I have a disabled child, who will one day be a disabled adult. I’ve turned it over in my head a dozen ways, but…that’s what it is.
Ben has started to bite, scratch, and pinch.
He was asked not to come back to a special needs camp. Really? We had so put our eggs in that basket. My husband and I both work ft and spent a lot of money to make sure Ben had a fun and safe summer. Then he was told not to come back.
I then found a daycare that specialized in special needs. We went to interview/be interviewed. They told us they couldn’t help us. They’d need to get him a 1:1 and by the time this would be done, he’d be back in school. They also let me know they’ve never turned down a child before. Thanks!
That same afternoon (yesterday) we had our appointment at Children’s with a very practiced Dr. Ben was in such a state screaming and scratching, that she and her medical student seemed quite flustered and couldn’t hit print fast enough to get me instructions for a social worker and the hell out of there. Probably to protect me from addtional scars.
I broke. The ride home sucked, I ate two pieces from a Whitman Sampler (how desperate is and watched HArry Potter. I allowed myself about 2 hours. Then put Ben in his swimsuit and went back to the JCC that had told him not to go to camp, and we climbed in the pool and just were.
I’m still broken, but mending.
I do feel a bit dimmed, but hope to be lit up soon.. hahahah

— added by Jacquie on Tuesday, August 7, 2012 at 1:24 pm

I’m sorry your BlogHer experience wasn’t great–I am glad I just went for Special Needs day (and got to meet you!).

I smiled when I read of you wanting Nat to have everything–because all parents want that for their kids, right? Especially when their child has special needs and “everything” is out of reach unless he or she has lots and lots of help and resources.

I hope you’re a little happier today and that your problems seem a little more manageable. And that Nat seems happy–is happy–today.

— added by Vickie on Tuesday, August 7, 2012 at 1:26 pm

You didn’t leave comments on your previous post – I was going to send you a “yes, me too” but instead added that long windy note to my “book” of sorts I’m attempting to write once more.

About, coming home…. you can’t. I live 2hrs from my parents and I only lived in that house a few years after Univ so it wasn’t my childhood home. Thing is, I like to go one day in the morning and get there around noon and I’m ready to leave by 9am the next day. 2 nights… I manage… only over Xmas. 3… I don’t do. All 4 of us are like that when we go there. NOT, that we aren’t treated well etc… it’s just not home and we’re “home” people.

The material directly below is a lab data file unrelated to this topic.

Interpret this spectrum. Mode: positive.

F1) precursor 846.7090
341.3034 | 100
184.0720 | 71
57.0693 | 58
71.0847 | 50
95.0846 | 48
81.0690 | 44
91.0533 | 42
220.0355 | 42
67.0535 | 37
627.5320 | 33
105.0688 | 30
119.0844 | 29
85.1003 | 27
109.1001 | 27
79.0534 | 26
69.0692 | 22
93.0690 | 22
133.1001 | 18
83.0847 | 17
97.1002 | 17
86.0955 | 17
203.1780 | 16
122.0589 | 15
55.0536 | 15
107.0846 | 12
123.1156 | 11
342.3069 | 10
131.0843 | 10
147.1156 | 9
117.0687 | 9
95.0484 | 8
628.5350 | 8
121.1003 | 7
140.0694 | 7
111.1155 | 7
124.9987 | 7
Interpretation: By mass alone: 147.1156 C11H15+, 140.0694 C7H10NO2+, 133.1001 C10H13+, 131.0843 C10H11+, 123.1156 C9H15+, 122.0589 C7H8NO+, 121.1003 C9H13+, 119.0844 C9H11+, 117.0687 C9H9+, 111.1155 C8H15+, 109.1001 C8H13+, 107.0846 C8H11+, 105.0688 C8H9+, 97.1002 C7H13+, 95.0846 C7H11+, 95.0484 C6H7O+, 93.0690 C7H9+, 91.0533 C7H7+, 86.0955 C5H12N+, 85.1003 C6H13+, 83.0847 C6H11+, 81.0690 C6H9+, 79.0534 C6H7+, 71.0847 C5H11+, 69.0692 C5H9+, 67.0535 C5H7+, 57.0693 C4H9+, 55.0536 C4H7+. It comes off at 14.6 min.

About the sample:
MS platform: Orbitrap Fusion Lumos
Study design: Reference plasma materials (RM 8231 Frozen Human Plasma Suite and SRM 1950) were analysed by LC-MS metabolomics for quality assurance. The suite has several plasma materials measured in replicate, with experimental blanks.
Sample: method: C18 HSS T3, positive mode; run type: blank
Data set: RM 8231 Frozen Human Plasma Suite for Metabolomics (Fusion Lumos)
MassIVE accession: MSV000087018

I suspect the very same happens with Nat. It isn’t home anymore. It isn’t his space and like me at my parents he’s uncomfortable. My MIL lives next door and b/c it’s part of our daily lives to wander in and out both houses (and the rest of the farm) I’m totally comfortable there… ironically not at my parents home. BUT, we don’t stay overnight… we leave when we’re ready to go.

Nickel’s worth… shorten the visit to one night or don’t have him stay over at all. Pick him up, go for a bike ride, Starbucks or a movie or the pool or… but pick one activity around 2pm. Supper around 5 to 6 and return him by 7pm. You’ll have a better time, he’ll learn to expect the outing and during the week you can give him some options that are available to do with him on the weekend and let him sleep in his own bed in “his” home, not yours.

I suspect he’s made that space “home”, which is a good thing.

— added by farmwifetwo on Tuesday, August 7, 2012 at 4:01 pm

You got it right, FW2, I’m sure! I know, I know, it’s just that it feels weird for me.

— added by Susan Senator on Tuesday, August 7, 2012 at 4:20 pm

Jacquie, our charlie had never been agressive until about 18 months ago. We put Charlie on Abilify and it had helped with his phobias and his hitting. He’s gained weight from it, but he’s calmer, withoutn being doped.

— added by Janet bowser on Tuesday, August 7, 2012 at 6:35 pm

Susan you managed to express exactly how I feel when Billy (20) seems sad or not himself. It is so hard because really their happiness depends upon us, and the choices we make for them. So we are always guessing, and second-guessing. (Right now Billy is at Camp Horizons, and I hear he is doing fine. He gets back Saturday.) I am impressed by FW2’s post; she is probably right.

I know all moms worry about their kids’ happiness. We were laughing at work because one of the guys (who has three typical teen-age daughters) was telling us that his wife said to him, “Don’t you lie awake in the middle of the night, worrying about the girls?” And he said, “No I really don’t. I just worry about me.” So there you have it. I know this sounds sexist, but what really it’s a division of labor — she deals with the kids, he brings home the bacon. Someone has to do the worrying. With Nat and Billy, it happens to be you and me. Thanks for sharing.

— added by Karen Mariscal on Tuesday, August 7, 2012 at 8:41 pm

Susan–the time passes and we always worry about our children–so to answer your question, “not now, not ever.” That is the joy of parenting–even when they grow up and have their own kids, even when they start worrying about us, we still worry about whether they are happy. As we know, all children are special. They all have challenges, so do we. Somehow, we learn and move on, and so do they. We still laugh or cry about worries from long ago, and yet find ourselves dealing with the same kind of concerns, just with younger children.
You are an inspiration to so many–your strength and confidence are admirable.

— added by susan dechter on Wednesday, August 8, 2012 at 5:24 pm